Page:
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By John Helmer, Moscow

Oleg Deripaska’s sole defence against having to pay Mikhail Chernoy (Michael Cherney) the dividends, assets, interest, and the corpus of his patron’s stake in United Company Rusal is that Cherney extorted the money by presenting him with a trust agreement and contract, and threatening to break his bones if he didn’t sign it. This is the gangster defence. It has already been curtailed by several preliminary UK High Court rulings; Justice Christopher Clarke, who presided in the trial of the jurisdiction issues in the case, ruled that he didn’t believe it.

But there is one respect in which it is almost certainly true that someone tough has been forcing Deripaska to run Rusal the way he has. That man, the control shareholder of Deripaska’s nominal 47.41% shareholding, is Boris Yeltsin.

But he is as dead as Anton Malevsky, the alleged gangster whose ghost Deripaska’s lawyers will try to pin on Cherney, notwithstanding the testimony Malevsky’s widow will give about her husband’s relationships with both Cherney and Deripaska. With his boots on, Malevsky kicked the bucket on November 6, 2001 – six months after Deripaska and Cherney signed their multi-billion dollar pact. How Malevsky’s ghost twisted Deripaska’s arm to do what he says he didn’t want to do for the decade that has followed will be testified to on oath by Deripaska’s witnesses in the High Court trial which began today.

Without his boots on, Yeltsin kicked his bucket on April 23, 2007. By then Deripaska was into his seventh year of marriage with Yeltsin’s son-in-law’s daughter , becoming thereby a stepped, quarter-blood member of what all Russians nickname as The Family. In this one, like most families, inheritance is the scheme by which the loot of the dead gets transferred to the surviving heirs, so long as they aren’t wastrels, don’t turn on each other, tell tales in court, etc. Did Yeltsin tell Deripaska he would break his bones if he didn’t do with Rusal what he was told? – that’s a question several witnesses will be able to answer if they are called to testify in London in October. What happened to the inheritance is a related question for the courtroom, the answer to which will help explain why Deripaska has been acting as if someone tough has been calling his shots — even if it wasn’t Cherney, the man who had treated the fatherless Deripaska more like a son than Yeltsin did.

Yeltsin survived just long enough to see that Victor Vekselberg’s and Len Blavatnik’s Siberian Ural Aluminium (SUAL) was barred from listing itself separately, and competitively, on the London Stock Exchange. Instead, by March 2007 SUAL’s assets were merged into Rusal, and the latter, registered on the island of Jersey, became the monopoly producer of aluminium in Russia. Deripaska’s nominal stake at the time was at least 66%.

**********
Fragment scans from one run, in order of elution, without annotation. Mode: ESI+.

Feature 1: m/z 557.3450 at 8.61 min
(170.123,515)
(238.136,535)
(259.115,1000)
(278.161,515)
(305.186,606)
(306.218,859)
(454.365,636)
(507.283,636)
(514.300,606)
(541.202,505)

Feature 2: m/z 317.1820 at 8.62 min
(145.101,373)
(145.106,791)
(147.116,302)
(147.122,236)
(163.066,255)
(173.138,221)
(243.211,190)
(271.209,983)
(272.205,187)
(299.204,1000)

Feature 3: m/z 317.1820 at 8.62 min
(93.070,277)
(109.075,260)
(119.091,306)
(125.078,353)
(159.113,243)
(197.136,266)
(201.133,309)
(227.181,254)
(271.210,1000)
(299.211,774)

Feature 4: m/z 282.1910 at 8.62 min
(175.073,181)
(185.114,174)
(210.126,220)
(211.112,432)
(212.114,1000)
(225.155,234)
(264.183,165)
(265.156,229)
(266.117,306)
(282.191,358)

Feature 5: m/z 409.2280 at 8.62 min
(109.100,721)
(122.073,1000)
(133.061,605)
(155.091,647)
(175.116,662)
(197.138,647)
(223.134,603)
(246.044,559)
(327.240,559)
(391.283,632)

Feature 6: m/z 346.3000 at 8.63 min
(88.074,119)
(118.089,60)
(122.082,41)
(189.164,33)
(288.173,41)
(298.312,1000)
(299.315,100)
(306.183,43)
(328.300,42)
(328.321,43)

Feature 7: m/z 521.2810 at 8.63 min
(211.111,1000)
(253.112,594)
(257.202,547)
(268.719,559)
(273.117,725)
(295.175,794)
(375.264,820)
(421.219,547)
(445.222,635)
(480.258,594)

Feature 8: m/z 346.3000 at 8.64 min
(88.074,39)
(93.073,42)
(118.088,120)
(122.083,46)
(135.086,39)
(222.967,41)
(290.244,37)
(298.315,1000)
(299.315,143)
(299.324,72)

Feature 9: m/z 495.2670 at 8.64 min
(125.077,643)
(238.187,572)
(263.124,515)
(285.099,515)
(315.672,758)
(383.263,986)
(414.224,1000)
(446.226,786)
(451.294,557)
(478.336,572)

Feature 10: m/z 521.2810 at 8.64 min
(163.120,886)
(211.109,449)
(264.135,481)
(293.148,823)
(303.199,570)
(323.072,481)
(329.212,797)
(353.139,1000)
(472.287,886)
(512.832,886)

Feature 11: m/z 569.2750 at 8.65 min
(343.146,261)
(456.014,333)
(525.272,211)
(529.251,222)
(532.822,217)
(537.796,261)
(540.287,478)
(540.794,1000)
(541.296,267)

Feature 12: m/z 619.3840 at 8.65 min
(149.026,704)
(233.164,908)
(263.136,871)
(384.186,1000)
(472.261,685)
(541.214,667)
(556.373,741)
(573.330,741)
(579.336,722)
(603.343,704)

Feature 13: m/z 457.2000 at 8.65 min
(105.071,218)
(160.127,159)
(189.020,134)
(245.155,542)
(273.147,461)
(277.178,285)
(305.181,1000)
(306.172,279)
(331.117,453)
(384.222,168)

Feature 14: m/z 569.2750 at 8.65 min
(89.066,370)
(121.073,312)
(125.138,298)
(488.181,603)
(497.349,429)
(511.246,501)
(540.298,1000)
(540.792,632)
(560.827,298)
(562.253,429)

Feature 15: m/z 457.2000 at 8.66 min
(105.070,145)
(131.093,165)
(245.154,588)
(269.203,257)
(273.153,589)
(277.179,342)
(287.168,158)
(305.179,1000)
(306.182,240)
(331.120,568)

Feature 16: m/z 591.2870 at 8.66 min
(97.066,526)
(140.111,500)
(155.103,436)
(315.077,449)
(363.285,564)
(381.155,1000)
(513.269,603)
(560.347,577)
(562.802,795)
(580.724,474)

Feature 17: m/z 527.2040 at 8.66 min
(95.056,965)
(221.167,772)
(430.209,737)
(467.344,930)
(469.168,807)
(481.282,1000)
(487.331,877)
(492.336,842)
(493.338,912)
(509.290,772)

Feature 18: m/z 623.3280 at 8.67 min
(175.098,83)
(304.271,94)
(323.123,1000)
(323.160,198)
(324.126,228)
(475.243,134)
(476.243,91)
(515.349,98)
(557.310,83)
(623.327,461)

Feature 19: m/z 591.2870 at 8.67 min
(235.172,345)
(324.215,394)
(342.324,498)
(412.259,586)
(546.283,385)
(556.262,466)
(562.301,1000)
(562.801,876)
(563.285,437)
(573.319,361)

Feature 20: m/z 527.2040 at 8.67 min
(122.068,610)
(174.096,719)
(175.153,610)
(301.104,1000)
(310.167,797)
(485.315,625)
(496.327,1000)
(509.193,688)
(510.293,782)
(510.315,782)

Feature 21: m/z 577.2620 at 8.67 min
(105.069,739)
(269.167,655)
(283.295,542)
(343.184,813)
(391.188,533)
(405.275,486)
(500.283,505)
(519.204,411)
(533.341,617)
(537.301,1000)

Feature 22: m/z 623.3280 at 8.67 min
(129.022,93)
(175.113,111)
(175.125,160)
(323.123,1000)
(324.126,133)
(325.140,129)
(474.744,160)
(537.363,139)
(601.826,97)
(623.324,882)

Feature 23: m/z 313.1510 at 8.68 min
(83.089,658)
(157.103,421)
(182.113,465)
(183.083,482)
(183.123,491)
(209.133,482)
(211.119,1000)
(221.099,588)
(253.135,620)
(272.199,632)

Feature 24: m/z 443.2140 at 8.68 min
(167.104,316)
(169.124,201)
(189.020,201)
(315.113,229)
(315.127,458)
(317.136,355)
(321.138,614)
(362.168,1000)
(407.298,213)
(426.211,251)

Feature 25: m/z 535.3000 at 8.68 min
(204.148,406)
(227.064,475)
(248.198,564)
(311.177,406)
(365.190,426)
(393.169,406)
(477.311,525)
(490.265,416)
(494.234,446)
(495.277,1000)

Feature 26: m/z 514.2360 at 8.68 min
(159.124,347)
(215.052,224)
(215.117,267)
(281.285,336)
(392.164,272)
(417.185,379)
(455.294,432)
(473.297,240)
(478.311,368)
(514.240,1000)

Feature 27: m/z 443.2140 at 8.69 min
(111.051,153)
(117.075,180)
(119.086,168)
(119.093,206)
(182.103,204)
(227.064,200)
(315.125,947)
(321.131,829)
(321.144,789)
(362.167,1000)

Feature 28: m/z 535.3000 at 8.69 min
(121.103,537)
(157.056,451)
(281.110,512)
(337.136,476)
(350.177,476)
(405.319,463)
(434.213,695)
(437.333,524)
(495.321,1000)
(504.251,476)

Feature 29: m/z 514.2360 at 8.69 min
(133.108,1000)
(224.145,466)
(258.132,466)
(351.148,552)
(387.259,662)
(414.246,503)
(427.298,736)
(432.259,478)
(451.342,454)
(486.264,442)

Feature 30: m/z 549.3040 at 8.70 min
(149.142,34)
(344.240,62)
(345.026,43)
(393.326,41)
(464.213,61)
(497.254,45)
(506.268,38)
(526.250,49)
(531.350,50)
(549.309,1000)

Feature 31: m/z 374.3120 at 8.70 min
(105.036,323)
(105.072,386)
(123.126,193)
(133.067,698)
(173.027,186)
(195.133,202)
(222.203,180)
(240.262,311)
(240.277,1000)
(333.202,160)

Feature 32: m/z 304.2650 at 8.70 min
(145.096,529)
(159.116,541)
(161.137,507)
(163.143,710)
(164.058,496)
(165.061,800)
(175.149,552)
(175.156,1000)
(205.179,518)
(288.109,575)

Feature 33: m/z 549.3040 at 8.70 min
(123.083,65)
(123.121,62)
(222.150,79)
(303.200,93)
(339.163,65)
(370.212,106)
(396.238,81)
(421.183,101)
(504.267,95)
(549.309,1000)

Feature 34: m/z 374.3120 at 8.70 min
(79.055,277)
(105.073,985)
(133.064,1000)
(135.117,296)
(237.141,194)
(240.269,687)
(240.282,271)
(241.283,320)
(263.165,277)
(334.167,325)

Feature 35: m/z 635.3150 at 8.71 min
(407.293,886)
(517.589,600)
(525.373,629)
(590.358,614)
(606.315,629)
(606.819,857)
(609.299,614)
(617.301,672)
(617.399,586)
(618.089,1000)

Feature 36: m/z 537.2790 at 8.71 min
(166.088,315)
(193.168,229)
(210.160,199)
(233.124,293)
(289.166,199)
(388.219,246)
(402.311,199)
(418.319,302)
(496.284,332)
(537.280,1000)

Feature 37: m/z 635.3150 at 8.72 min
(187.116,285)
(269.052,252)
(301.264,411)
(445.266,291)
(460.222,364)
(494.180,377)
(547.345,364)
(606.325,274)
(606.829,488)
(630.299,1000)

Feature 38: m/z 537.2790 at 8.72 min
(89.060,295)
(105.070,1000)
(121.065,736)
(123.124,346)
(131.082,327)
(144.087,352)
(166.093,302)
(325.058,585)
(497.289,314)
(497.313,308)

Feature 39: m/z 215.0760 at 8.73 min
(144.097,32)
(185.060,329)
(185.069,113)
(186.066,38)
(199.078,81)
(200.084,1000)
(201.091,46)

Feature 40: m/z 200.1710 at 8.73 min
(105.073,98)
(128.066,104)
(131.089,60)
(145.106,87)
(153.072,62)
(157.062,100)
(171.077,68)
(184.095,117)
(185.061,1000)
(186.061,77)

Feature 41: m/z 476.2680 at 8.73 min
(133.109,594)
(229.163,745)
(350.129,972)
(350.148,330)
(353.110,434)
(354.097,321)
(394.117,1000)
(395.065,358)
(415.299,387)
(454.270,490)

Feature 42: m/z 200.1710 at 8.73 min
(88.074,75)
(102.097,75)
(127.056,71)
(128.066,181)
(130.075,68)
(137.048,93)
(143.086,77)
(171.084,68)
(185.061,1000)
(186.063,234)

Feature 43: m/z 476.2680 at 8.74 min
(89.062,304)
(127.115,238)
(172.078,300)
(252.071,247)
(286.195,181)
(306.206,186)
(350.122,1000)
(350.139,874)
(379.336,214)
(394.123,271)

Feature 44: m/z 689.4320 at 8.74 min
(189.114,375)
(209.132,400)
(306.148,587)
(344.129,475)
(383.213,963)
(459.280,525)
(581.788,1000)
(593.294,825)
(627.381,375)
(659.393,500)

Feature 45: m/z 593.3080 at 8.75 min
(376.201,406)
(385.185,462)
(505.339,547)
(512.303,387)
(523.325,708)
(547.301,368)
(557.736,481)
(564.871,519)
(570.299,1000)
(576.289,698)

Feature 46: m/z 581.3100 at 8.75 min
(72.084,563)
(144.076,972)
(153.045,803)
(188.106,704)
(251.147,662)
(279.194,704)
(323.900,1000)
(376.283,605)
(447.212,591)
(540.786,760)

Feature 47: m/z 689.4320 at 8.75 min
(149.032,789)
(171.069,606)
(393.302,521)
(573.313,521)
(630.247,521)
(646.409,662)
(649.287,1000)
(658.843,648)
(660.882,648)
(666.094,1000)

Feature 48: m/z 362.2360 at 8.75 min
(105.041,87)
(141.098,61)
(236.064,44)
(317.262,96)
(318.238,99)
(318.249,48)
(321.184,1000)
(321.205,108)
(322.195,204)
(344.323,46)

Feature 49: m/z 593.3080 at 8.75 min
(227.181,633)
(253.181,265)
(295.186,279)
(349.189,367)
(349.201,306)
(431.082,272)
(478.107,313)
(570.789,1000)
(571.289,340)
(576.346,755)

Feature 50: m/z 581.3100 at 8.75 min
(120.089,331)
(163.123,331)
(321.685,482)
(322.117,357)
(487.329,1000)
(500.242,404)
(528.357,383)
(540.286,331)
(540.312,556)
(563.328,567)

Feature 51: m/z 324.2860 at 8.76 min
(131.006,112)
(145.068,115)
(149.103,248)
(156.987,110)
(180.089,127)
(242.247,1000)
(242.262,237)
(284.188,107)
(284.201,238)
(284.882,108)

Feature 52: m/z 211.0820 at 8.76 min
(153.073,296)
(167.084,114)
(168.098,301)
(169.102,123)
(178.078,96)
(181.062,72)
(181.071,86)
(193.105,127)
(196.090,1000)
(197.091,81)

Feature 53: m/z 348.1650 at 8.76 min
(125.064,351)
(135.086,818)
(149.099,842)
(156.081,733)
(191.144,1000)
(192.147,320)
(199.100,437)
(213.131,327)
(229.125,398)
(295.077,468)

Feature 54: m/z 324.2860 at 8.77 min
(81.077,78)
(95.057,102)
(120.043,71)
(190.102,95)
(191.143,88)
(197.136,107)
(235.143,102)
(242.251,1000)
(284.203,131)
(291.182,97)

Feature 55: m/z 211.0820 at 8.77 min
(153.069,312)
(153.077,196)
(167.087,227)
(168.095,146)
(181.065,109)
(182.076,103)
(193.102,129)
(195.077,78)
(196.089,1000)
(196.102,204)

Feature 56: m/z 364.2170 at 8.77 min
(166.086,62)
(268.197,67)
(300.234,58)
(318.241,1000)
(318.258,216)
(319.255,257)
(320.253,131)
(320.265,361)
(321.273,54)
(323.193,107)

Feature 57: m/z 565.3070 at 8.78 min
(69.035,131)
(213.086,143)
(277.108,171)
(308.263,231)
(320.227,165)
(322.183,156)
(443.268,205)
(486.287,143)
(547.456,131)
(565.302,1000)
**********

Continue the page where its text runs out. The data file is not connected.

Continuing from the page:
Had Yeltsin lived longer, he is bound to have thought it a good idea for Rusal to take over Norilsk Nickel, and become the kind of Ministry of Nonferrous Metals Yeltsin was comfortable with when he was a Communist apparatchik on the make. Deripaska’s raid against Vladimir Potanin’s property began a few weeks after Yeltsin’s departure.

Deripaska hasn’t kept secret from his friends how Yeltsin’s death triggered a change in the way the shareholdings Deripaska managed for the family were organized. What the friends learned was that not long after April 23, 2007, there were two new stakeholders with much the same interest Yeltsin had had in Rusal. That year — according to the prospectus Rusal issued to shareholders at the end of 2009 — Rusal generated a profit of $2.8 billion. Supposing Deripaska’s shareholding amounted to 66%, the dividends to be divvied up might have been almost $2 billion. About half of that, almost $1 billion according to the best estimates of those familiar with the matter, would have been paid to Deripaska’s undisclosed co-shareholders.

A note of understanding for Deripaska’s position, as his associates say he saw it. In March 2001, Deripaska was fearful that Vekselberg might do a deal with Cherney, make their own deal with Roman Abramovich, and take control of Rusal away from him. So he convinced Cherney to accept the trust agreement Deripaska drafted for them. In 2004, as the Abramovich trial recently revealed, afraid that Abramovich might still take Rusal away from him, betray him with Yeltsin, the Kremlin, etc., Deripaska stripped as much free cash as Rusal could generate at the time, $2 billion, in order to pay Abramovich to go away.

That still left Deripaska beholden to his silent partner. One way to deal with the risk that he might still do to him what Deripaska had done to the others was to keep stripping cash out of Rusal’s operations, before dividend payment time, and use it to build up a parallel conglomerate of assets, trading schemes, and havens where Deripaska felt himself secure, alone. Yeltsin and his family weren’t clever enough to regulate that. His successors have proved to be cleverer and tougher.

After the breakdown of the Communist value system, think of this in religious terms. Until Deripaska had disposed of Abramovich, his partners — most of them of Jewish origin like Cherney, Malevsky, Vekselberg, Abramovich, Shvidler, David and Simon Reuben, Yury Shlaifstein, Ivan Glasenberg — had tried to convey bits of the Judaeo-Christian play-book they understood, at least the one about the loaves and the fishes; and the other one about not doing to others what you wouldn’t have them do to you. They tried to teach Deripaska that in capital-raising and debt collection a little religion of this type goes a long way. By contrast, the only true cross Yeltsin and his family believed in was the cross between Darwinism and Marxism — they believed they should do to others before they were done in.

Along came the year 2008. In the first half, profits and dividends looked to the new shareholders, who now included Vekselberg, Blavatnik, Glasenberg of Glencore, and Mikhail Prokhorov, to be even better than they had been the year before. Net income to June 30 was $1.4 billion. But then came the global crash and the collapse of the aluminium market. By October, Rusal was virtually bankrupt, on the point of defaulting on the $4.5 billion loan which had been used to finance the acquisition of Prokhorov’s 25% stake in Norilsk Nickel. The Deripaska shareholders saw their dividend disappear into a year-end loss of $6 billion.